Abstract: Optogenetics with microbial opsin genes has enabled high-speed control of genetically specified cell populations in intact tissue. However, it remains a challenge to independently control subsets of cells within the genetically targeted population. Although spatially precise excitation of target molecules can be achieved using two-photon laser-scanning microscopy (TPLSM) hardware, the integration of two-photon excitation with optogenetics has thus far required specialized equipment or scanning and has not yet been widely adopted. Here we take a complementary approach, developing opsins with custom kinetic, expression and spectral properties uniquely suited to scan times typical of the raster approach that is ubiquitous in TPLSM laboratories. We use a range of culture, slice and mammalian in vivo preparations to demonstrate the versatility of this toolbox, and we quantitatively map parameter space for fast excitation, inhibition and bistable control. Together these advances may help enable broad adoption of integrated optogenetic and TPLSM technologies across experimental fields and systems.
Sacchet and Knutson (2012). Spatial smoothing systematically biases the localization of reward-related brain activity. Neuroimage 66C:270-277. (Link)
Abstract: Neuroimaging methods with enhanced spatial resolution such as functional magnetic resonance imaging (FMRI) suggest that the subcortical striatum plays a critical role in human reward processing. Analysis of FMRI data requires several preprocessing steps, some of which entail tradeoffs. For instance, while spatial smoothing can enhance statistical power, it may also bias localization towards regions that contain more gray than white matter. In a meta-analysis and reanalysis of an existing dataset, we sought to determine whether spatial smoothing could systematically bias the spatial localization of foci related to reward anticipation in the nucleus accumbens (NAcc). An activation likelihood estimate (ALE) meta-analysis revealed that peak ventral striatal ALE foci for studies that used smaller spatial smoothing kernels (i.e. <6mm FWHM) were more anterior than those identified for studies that used larger kernels (i.e. >7mm FWHM). Additionally, subtraction analysis of findings for studies that used smaller versus larger smoothing kernels revealed a significant cluster of differential activity in the left relatively anterior NAcc (Talairach coordinates: -10, 9, -1). A second meta-analysis revealed that larger smoothing kernels were correlated with more posterior localizations of NAcc activation foci (p<0.015), but revealed no significant associations with other potentially relevant parameters (including voxel volume, magnet strength, and publication date). Finally, repeated analysis of a representative dataset processed at different smoothing kernels (i.e., 0-12mm) also indicated that smoothing systematically yielded more posterior activation foci in the NAcc (p<0.005). Taken together, these findings indicate that spatial smoothing can systematically bias the spatial localization of striatal activity. These findings have implications both for historical interpretation of past findings related to reward processing and for the analysis of future studies.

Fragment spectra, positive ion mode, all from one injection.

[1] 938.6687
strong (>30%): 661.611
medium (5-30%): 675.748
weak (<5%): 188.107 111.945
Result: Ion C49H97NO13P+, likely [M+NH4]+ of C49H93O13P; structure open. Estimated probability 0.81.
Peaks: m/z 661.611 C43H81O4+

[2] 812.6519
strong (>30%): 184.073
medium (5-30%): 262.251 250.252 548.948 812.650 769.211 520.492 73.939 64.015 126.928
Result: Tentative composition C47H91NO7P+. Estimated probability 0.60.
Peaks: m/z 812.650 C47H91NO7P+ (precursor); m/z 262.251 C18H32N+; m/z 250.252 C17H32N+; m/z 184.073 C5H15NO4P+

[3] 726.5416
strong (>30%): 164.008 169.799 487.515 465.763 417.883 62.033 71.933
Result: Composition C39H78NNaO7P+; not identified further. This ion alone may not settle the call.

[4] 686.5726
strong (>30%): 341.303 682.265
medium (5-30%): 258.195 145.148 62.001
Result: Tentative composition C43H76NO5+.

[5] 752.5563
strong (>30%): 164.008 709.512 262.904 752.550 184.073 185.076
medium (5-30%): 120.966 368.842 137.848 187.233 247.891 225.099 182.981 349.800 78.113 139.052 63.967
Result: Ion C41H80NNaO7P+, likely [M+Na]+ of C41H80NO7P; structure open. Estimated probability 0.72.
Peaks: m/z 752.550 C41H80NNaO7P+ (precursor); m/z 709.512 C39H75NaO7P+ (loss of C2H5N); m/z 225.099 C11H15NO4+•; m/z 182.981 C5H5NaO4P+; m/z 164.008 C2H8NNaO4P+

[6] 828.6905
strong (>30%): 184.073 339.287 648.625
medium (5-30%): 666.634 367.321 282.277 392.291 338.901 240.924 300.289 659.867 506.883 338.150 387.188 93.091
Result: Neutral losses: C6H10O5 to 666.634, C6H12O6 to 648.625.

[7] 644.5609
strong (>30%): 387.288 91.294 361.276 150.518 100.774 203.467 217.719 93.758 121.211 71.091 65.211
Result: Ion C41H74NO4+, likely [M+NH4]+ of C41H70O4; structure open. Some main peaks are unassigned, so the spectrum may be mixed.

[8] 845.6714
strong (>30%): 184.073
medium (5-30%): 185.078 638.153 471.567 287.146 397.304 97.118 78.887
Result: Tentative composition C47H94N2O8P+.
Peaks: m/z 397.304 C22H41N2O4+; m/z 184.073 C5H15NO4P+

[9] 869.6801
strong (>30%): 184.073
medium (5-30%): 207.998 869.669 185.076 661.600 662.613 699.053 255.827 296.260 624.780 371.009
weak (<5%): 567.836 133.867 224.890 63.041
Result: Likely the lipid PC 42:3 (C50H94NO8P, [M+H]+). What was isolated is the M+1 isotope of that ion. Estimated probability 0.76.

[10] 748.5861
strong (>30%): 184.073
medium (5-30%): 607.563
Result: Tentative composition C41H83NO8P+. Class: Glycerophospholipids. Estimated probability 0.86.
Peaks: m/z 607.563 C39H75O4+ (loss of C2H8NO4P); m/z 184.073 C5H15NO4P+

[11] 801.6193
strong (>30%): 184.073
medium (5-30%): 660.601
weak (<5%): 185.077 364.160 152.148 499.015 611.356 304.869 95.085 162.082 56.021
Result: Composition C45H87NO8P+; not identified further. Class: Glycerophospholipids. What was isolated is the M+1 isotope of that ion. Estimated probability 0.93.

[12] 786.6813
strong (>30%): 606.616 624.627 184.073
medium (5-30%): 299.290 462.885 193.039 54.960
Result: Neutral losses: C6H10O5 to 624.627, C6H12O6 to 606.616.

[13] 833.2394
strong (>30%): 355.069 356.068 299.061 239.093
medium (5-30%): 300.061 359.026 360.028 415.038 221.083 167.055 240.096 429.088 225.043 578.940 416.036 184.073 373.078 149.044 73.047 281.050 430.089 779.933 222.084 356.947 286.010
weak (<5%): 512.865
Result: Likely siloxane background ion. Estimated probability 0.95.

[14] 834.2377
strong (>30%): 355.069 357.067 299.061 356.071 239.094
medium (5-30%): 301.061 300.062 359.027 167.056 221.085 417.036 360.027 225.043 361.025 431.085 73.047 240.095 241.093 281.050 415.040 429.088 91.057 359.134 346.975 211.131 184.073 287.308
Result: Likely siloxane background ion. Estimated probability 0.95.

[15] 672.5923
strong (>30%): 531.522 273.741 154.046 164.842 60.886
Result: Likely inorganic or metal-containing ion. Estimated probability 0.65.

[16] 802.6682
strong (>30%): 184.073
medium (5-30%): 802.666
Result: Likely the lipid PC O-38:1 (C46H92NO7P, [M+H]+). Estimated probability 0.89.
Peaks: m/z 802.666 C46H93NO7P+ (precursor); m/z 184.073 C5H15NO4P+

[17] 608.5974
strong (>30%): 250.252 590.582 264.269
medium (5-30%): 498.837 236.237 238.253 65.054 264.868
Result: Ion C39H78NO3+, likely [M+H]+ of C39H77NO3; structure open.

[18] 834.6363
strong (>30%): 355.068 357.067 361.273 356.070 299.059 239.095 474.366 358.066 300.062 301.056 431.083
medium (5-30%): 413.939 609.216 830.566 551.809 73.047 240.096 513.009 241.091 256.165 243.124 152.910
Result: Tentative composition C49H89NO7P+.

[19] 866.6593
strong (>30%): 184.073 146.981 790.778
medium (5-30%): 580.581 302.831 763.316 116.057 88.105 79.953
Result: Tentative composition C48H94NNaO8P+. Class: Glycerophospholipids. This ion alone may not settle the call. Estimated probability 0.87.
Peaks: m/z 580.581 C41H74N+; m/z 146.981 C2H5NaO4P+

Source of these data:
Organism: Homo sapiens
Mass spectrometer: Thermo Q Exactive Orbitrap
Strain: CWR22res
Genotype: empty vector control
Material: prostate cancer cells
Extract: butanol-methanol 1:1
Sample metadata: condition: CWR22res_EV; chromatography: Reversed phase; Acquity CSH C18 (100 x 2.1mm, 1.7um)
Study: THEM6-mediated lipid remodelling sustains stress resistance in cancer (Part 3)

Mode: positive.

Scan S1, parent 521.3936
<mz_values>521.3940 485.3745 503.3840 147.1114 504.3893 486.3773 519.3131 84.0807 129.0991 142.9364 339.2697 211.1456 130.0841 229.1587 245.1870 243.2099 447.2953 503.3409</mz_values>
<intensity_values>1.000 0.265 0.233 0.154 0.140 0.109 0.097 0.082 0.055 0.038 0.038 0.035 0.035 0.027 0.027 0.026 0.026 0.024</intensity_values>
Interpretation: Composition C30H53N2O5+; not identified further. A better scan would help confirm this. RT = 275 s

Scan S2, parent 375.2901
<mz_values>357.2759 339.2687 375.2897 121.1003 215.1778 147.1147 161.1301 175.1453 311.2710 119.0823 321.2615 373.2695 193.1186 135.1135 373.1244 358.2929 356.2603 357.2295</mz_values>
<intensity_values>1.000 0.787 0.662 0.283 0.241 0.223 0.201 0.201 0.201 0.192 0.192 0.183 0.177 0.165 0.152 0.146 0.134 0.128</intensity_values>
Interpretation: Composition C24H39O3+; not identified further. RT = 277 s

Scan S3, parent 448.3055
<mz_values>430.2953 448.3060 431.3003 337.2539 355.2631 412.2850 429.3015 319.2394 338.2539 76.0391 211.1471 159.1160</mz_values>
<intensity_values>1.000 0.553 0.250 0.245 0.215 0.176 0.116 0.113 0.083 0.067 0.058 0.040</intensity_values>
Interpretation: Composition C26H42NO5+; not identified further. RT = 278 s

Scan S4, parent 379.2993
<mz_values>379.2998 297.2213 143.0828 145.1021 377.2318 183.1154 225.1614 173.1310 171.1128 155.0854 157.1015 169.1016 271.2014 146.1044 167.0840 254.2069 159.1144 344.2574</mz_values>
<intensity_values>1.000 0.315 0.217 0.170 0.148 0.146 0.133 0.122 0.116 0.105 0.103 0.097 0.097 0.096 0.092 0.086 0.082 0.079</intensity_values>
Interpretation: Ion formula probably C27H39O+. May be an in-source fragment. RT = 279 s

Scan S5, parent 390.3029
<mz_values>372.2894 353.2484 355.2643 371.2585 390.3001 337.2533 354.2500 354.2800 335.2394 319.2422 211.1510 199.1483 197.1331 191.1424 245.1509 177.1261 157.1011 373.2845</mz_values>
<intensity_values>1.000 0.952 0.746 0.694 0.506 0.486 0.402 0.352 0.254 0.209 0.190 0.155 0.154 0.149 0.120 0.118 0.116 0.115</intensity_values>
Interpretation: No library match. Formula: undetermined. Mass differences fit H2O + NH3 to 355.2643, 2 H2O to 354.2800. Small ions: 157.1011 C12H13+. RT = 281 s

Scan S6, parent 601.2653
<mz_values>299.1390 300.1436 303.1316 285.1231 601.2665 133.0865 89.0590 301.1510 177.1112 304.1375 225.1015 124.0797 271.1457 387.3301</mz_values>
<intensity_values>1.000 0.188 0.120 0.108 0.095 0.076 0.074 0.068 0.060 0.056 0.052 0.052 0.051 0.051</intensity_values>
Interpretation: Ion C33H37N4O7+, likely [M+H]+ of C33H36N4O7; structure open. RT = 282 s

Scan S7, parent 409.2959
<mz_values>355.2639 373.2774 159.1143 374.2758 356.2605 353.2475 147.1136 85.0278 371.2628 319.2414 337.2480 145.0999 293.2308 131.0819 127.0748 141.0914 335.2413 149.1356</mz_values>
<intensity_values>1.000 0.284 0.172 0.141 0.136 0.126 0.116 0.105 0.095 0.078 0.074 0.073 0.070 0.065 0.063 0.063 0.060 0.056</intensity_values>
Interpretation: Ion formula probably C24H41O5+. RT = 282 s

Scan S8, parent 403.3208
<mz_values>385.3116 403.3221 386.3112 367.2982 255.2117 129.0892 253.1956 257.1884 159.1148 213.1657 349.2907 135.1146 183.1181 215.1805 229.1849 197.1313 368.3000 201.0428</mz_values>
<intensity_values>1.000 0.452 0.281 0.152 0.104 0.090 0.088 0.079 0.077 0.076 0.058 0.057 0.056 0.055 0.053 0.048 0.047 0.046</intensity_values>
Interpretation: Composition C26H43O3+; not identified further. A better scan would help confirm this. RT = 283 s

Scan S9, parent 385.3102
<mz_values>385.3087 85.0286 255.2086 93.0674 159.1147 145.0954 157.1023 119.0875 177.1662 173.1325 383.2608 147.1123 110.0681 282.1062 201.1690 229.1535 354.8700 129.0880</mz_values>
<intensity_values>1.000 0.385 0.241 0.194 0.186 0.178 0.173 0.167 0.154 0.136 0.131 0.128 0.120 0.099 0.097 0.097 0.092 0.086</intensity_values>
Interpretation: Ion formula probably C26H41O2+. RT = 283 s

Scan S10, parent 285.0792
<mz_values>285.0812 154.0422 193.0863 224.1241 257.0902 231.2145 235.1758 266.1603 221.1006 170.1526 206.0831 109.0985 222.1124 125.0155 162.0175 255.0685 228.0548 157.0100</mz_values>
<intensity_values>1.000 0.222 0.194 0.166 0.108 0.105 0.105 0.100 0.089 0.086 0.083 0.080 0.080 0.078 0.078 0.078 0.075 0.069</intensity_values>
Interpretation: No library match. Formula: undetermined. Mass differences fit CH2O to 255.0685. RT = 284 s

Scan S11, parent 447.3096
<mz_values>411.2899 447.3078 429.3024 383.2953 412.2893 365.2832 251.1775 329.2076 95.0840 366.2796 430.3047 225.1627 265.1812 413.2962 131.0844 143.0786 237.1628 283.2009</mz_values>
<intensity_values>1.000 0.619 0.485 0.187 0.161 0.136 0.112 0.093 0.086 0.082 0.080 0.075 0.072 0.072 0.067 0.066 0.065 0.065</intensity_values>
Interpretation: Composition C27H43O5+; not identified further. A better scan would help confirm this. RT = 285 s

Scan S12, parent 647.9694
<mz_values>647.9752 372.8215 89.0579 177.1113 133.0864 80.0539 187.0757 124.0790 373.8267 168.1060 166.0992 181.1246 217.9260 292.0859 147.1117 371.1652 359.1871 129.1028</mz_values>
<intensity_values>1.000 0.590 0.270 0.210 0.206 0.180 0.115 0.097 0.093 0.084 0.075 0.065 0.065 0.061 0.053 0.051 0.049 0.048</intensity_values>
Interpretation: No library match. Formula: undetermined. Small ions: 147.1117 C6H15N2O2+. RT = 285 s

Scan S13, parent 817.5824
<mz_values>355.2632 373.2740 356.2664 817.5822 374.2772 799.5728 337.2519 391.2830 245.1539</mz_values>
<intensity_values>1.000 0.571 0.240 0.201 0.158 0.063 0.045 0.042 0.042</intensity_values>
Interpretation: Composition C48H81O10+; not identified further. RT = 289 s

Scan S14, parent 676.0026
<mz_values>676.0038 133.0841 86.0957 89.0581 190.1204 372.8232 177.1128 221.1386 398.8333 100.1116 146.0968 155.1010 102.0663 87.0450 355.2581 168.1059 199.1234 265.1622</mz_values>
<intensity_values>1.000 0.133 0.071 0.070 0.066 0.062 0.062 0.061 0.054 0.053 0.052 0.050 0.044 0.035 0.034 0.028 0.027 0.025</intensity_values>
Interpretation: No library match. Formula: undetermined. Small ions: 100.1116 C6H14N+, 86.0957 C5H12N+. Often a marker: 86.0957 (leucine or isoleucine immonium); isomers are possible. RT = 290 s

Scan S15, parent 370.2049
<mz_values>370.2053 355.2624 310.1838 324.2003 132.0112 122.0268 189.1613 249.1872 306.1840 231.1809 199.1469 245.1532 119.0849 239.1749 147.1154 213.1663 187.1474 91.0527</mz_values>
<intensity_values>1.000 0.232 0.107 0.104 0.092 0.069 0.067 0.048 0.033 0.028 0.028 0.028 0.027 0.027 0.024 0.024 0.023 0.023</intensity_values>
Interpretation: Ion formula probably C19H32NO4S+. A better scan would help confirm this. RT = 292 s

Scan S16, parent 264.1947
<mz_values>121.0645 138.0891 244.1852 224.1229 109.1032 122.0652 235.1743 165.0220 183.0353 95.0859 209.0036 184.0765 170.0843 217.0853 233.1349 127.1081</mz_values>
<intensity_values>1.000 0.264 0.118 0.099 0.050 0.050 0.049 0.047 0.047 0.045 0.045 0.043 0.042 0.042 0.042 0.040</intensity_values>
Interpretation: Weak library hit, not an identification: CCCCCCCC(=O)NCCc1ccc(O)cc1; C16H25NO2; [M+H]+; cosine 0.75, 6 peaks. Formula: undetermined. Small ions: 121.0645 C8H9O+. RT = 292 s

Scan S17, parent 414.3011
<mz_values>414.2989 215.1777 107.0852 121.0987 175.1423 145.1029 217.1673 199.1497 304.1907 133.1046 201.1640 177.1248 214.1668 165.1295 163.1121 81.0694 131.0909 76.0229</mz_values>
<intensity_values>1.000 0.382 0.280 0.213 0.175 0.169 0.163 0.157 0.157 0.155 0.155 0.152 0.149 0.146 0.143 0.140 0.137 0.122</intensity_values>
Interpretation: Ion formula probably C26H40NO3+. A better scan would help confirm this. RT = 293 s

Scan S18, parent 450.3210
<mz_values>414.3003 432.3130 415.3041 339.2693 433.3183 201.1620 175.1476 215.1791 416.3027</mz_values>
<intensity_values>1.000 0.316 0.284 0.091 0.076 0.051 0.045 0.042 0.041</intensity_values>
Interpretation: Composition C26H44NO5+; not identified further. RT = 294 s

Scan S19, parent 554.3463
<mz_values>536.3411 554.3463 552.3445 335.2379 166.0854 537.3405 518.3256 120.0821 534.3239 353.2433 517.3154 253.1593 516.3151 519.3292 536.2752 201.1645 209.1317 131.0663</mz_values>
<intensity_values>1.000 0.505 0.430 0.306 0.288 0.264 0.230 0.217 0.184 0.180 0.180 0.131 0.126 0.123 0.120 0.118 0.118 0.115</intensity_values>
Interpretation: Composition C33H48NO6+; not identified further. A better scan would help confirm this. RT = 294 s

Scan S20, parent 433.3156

Sacchet, Mellinger, Sitaram, Braun, Birbaumer, Fetz (2012). Volitional control of neuromagnetic coherence. Front Neurosci. 6: 189. (Link)
Abstract: Coherence of neural activity between circumscribed brain regions has been implicated as an indicator of intracerebral communication in various cognitive processes. While neural activity can be volitionally controlled with neurofeedback, the volitional control of coherence has not yet been explored. Learned volitional control of coherence could elucidate mechanisms of associations between cortical areas and its cognitive correlates and may have clinical implications. Neural coherence may also provide a signal for brain-computer interfaces (BCI). In the present study we used the Weighted Overlapping Segment Averaging method to assess coherence between bilateral magnetoencephalograph sensors during voluntary digit movement as a basis for BCI control. Participants controlled an onscreen cursor, with a success rate of 124 of 180 (68.9%, sign-test p < 0.001) and 84 out of 100 (84%, sign-test p < 0.001). The present findings suggest that neural coherence may be volitionally controlled and may have specific behavioral correlates.
Second through n-th Author Papers
Armakola, Higgins, Figley, Barmada, Scarborough, Diaz, Fang, Shorter, Krogan, Finkbeiner, Farese, Gitler (2012). Inhibition of RNA lariat debranching enzyme suppresses TDP-43 toxicity in ALS disease models. Nat Genet. 44(12): 1302-9. (Link)